The.Anti.9 The.Anti.9 - 2 months ago 10x
C Question

How to concatenate const/literal strings in C?

I'm working in C and I have to concatenate a few things.

Right now I have this:

message = strcat("TEXT " , var);

message2 = strcat(strcat("TEXT ", foo), strcat(" TEXT ", bar));

Now if you have experience in C I'm sure you realize that this gives you a Segmentation Fault when you try to run it. So how do i work around that?


In C, "strings" are just plain char arrays. Therefore, you can't directly concatenate them with other "strings".

You can use the strcat function, which appends the string pointed to by src to the end of the string pointed to by dest:

char *strcat(char *dest, const char *src);

Here is an example from

char str[80];
strcpy(str, "these ");
strcat(str, "strings ");
strcat(str, "are ");
strcat(str, "concatenated.");

For the first parameter, you need to provide the destination buffer itself. The destination buffer must be a char array buffer. E.g.: char buffer[1024];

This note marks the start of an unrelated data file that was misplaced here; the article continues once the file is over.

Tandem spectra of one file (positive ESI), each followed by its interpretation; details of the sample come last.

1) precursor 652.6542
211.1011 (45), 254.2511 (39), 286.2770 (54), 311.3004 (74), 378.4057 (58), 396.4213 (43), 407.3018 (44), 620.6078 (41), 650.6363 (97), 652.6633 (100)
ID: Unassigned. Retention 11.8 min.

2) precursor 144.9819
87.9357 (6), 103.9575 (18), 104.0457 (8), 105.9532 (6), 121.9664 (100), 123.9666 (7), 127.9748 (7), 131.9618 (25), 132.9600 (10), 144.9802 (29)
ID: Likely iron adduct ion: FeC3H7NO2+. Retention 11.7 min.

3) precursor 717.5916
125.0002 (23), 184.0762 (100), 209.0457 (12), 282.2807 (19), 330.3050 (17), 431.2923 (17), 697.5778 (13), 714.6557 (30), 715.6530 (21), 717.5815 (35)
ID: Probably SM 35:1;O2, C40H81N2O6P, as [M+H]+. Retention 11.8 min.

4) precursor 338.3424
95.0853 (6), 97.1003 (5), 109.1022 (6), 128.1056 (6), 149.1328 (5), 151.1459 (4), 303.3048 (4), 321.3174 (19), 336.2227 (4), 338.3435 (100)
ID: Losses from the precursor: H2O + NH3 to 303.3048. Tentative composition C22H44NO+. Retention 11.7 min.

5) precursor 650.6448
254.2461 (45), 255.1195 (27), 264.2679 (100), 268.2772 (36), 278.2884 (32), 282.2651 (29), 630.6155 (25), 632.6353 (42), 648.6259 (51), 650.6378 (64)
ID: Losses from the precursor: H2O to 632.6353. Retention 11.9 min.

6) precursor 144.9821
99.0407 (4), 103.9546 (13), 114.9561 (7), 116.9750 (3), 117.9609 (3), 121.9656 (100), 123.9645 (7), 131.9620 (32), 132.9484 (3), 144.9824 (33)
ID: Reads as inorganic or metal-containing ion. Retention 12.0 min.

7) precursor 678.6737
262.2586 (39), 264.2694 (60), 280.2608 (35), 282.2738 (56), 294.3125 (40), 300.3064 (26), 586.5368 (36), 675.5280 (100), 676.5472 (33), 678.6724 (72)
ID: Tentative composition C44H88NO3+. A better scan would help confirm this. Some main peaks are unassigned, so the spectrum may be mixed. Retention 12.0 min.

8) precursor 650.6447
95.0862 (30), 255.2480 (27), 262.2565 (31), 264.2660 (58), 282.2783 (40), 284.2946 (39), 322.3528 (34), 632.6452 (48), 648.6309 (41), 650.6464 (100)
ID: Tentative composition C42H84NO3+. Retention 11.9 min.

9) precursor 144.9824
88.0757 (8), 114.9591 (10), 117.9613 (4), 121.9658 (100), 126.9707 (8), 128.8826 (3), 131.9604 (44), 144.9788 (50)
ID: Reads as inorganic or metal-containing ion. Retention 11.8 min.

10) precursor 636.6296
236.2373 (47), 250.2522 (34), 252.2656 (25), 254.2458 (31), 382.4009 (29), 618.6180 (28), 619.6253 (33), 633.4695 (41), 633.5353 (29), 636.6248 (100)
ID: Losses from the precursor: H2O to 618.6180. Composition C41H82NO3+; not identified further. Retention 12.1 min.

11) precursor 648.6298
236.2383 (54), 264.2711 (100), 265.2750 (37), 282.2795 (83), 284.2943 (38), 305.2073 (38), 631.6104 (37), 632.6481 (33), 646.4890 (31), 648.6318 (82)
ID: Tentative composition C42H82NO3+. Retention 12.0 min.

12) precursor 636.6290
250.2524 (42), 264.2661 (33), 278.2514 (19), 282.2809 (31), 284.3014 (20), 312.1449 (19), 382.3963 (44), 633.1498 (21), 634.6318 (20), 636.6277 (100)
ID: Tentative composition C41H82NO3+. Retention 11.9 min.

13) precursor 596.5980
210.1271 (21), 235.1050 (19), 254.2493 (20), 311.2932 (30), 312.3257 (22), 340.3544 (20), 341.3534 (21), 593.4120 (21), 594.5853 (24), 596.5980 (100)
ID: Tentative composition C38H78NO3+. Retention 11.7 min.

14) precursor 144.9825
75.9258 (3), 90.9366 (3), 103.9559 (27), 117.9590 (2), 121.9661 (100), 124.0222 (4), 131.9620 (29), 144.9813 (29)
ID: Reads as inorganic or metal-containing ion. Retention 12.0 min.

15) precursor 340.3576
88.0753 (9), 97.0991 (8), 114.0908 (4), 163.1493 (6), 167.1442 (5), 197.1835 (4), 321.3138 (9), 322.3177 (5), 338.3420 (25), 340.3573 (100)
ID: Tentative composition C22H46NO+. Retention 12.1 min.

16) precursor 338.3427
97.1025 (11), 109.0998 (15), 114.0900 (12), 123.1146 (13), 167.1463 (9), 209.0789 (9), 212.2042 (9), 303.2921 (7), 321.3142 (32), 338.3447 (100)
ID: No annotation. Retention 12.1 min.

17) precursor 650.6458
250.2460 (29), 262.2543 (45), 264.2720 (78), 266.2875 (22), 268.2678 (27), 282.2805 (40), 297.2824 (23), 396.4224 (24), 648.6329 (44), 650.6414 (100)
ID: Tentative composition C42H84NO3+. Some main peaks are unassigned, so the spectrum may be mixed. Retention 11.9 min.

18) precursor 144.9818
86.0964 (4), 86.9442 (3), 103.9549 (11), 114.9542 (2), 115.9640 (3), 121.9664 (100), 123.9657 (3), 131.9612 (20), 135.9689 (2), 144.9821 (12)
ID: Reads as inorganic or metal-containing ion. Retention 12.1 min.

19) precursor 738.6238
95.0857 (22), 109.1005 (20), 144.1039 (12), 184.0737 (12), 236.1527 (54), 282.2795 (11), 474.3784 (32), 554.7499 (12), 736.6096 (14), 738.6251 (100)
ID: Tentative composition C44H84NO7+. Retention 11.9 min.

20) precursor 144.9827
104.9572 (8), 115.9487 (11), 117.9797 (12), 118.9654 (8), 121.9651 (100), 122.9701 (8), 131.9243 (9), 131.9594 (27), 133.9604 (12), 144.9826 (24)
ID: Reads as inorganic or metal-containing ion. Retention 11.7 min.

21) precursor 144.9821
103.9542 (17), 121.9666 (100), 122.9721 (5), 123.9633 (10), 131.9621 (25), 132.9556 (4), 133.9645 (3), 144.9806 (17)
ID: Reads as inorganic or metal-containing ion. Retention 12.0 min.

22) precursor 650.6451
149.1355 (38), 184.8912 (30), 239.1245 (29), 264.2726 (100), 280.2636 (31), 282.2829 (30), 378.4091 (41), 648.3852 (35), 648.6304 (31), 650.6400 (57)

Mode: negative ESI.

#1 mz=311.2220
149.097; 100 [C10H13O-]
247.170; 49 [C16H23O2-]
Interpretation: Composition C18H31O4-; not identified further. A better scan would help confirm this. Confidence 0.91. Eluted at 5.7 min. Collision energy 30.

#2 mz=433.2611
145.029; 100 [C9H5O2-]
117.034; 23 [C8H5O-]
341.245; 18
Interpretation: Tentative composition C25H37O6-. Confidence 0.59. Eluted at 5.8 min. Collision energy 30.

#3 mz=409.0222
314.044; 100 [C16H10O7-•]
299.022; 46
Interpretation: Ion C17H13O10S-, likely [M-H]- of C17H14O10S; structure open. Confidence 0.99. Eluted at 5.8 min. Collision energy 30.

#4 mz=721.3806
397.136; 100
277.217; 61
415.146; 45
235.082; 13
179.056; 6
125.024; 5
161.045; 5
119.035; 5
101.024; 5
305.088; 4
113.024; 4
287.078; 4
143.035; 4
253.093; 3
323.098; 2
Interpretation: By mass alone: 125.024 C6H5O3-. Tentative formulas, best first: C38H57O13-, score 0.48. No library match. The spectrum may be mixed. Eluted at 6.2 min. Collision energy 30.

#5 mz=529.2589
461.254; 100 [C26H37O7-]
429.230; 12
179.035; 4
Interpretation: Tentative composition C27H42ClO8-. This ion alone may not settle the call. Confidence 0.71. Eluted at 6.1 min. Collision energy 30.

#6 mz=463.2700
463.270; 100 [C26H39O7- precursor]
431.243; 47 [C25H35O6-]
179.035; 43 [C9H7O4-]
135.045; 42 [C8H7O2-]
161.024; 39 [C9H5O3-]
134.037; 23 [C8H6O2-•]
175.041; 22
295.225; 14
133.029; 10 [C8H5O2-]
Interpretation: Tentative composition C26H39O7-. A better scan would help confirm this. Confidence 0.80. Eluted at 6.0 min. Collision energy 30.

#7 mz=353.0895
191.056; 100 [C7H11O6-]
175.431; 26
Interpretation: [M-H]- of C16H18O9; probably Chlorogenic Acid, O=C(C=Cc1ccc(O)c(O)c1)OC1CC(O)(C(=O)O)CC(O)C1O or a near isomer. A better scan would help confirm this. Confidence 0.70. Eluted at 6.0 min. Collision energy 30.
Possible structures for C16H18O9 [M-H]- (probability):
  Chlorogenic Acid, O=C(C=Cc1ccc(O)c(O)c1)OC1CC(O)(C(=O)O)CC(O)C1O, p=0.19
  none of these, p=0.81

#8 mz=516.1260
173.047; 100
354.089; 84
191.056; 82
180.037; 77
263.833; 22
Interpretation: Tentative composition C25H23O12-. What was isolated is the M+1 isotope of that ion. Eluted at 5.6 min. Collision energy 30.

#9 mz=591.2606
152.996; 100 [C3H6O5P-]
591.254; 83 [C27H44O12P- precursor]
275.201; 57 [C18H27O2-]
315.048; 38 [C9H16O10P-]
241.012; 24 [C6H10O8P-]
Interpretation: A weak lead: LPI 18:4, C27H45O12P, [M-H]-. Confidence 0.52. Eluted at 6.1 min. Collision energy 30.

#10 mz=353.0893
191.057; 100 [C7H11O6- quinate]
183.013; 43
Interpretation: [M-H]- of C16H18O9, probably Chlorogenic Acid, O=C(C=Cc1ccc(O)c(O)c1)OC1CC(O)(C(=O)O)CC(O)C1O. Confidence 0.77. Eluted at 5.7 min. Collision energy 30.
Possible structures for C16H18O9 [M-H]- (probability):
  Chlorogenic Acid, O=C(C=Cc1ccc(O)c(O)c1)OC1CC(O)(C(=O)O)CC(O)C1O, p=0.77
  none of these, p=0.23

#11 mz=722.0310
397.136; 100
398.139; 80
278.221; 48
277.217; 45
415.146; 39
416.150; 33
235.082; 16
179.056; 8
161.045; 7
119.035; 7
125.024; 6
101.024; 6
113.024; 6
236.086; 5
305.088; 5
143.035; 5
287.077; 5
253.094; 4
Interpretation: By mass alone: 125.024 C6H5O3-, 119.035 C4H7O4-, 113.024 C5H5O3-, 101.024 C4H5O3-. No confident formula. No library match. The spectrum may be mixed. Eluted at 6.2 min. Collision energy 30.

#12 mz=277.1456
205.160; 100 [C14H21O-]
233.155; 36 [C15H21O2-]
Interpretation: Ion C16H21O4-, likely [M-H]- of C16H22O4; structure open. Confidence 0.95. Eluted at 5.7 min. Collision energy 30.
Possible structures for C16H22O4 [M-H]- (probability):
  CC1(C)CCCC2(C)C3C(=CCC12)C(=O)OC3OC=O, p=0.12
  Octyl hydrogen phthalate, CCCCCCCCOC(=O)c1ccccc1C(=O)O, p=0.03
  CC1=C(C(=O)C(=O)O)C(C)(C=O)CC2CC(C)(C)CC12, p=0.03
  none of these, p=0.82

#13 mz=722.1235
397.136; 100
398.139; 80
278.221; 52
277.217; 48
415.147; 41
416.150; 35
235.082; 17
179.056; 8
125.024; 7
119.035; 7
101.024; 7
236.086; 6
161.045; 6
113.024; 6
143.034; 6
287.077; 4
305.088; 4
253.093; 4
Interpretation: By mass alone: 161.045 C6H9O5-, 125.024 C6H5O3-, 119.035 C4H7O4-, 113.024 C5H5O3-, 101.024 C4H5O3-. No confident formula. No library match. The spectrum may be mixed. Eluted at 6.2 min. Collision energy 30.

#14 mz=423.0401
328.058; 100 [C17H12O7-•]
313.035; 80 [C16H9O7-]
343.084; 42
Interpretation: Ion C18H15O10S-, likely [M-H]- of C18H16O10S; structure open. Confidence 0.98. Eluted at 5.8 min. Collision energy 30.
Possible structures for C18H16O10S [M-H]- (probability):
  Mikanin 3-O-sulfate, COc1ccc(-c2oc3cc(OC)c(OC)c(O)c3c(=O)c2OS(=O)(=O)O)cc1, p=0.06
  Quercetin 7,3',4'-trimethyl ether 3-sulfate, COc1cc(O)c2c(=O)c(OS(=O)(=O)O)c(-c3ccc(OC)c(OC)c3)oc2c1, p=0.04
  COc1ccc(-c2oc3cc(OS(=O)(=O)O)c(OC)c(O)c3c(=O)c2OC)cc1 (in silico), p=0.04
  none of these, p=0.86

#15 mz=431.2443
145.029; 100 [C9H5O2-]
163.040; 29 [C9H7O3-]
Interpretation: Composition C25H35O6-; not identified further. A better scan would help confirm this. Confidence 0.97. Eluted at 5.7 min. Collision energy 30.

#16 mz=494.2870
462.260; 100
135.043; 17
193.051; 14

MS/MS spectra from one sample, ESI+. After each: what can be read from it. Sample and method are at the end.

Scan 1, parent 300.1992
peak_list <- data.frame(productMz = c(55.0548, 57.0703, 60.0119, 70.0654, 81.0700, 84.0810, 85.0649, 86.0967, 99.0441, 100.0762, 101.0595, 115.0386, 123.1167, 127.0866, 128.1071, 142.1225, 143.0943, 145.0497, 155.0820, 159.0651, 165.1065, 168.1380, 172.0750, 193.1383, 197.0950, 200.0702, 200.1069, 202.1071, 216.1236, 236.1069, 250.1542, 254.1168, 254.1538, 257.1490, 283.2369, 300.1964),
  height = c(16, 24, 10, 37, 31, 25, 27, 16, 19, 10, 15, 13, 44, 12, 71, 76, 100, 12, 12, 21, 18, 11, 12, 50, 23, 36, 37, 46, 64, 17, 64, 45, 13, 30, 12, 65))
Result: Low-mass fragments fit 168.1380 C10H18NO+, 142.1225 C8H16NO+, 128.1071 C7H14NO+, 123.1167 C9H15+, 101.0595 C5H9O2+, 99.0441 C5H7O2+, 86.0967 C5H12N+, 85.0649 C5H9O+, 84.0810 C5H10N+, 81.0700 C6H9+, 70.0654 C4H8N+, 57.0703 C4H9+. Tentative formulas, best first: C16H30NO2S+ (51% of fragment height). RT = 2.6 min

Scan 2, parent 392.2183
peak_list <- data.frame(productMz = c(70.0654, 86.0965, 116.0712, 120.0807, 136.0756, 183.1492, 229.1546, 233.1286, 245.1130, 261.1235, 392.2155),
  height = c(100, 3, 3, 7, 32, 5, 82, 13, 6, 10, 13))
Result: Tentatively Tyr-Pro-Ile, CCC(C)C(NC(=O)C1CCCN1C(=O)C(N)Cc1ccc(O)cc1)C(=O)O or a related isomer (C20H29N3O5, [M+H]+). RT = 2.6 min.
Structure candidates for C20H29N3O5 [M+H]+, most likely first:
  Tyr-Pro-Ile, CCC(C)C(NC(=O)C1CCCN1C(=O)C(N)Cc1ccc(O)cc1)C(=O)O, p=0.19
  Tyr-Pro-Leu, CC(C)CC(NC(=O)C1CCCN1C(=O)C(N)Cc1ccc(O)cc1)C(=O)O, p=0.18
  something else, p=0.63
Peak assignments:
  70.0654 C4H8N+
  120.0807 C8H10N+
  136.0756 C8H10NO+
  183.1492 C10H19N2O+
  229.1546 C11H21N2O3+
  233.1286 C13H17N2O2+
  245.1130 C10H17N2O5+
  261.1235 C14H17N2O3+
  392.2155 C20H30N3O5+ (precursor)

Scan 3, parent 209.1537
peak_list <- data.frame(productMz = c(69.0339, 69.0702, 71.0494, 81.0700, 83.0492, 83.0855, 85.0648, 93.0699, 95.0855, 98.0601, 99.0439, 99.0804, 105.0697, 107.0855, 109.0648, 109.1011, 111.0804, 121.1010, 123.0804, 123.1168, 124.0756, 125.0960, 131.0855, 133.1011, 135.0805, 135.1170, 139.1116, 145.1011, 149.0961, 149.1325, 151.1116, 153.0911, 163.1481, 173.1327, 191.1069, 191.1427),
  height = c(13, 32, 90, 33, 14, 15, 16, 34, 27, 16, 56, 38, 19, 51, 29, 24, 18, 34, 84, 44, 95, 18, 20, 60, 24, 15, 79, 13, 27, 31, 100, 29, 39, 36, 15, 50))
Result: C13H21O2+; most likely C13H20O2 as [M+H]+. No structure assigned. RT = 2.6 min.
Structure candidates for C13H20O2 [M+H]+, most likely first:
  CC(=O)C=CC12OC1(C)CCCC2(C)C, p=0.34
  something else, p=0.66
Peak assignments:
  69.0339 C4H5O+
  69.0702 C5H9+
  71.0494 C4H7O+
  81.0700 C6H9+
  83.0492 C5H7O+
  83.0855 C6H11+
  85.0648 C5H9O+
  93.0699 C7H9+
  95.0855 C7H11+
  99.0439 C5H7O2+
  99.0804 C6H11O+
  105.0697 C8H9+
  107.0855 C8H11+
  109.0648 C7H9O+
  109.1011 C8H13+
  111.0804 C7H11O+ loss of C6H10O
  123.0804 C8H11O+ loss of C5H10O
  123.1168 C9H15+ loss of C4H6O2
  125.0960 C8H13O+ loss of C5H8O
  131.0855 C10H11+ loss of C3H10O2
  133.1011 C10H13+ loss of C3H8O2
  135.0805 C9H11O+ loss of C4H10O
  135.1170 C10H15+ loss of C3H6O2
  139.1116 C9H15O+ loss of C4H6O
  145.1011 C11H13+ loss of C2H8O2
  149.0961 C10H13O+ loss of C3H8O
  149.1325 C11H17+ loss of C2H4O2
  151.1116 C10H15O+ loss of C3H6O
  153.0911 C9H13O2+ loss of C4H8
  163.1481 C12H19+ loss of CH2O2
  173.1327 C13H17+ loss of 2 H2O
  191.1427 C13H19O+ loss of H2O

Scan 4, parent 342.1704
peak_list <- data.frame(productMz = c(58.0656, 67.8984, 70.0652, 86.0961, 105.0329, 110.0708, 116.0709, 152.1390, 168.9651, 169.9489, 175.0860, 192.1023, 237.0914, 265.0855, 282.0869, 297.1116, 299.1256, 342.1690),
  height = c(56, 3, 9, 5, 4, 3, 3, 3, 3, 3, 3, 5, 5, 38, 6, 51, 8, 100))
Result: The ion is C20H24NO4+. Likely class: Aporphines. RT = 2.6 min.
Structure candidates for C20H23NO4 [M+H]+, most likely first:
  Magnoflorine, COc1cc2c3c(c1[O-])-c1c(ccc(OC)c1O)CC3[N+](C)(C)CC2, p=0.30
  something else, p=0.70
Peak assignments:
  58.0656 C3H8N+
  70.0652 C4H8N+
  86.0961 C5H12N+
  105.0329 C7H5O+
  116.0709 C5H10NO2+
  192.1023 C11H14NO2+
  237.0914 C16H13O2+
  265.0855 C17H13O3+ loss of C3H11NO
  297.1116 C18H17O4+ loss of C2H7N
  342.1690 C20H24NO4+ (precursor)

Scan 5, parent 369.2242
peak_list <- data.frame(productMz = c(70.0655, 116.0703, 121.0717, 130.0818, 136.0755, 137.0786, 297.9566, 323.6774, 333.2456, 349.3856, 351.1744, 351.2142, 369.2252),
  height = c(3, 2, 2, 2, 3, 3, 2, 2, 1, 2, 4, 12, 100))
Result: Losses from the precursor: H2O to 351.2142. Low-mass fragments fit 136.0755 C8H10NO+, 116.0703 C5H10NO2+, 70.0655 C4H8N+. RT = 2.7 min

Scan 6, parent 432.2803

Make sure that the first parameter has enough space to store what you're trying to copy into it. If available to you, it is safer to use functions like: strcpy_s and strcat_s where you explicitly have to specify the size of the destination buffer.

Note: A string literal cannot be used as a buffer, since it is a constant. Thus, you always have to allocate a char array for the buffer.

The return value of strcat can simply be ignored, it merely returns the same pointer as was passed in as the first argument. It is there for convenience, and allows you to chain the calls into one line of code:

strcat(strcat(str, foo), bar);

So your problem could be solved as follows:

char *foo = "foo";
char *bar = "bar";
char str[80];
strcpy(str, "TEXT ");
strcat(str, foo);
strcat(str, bar);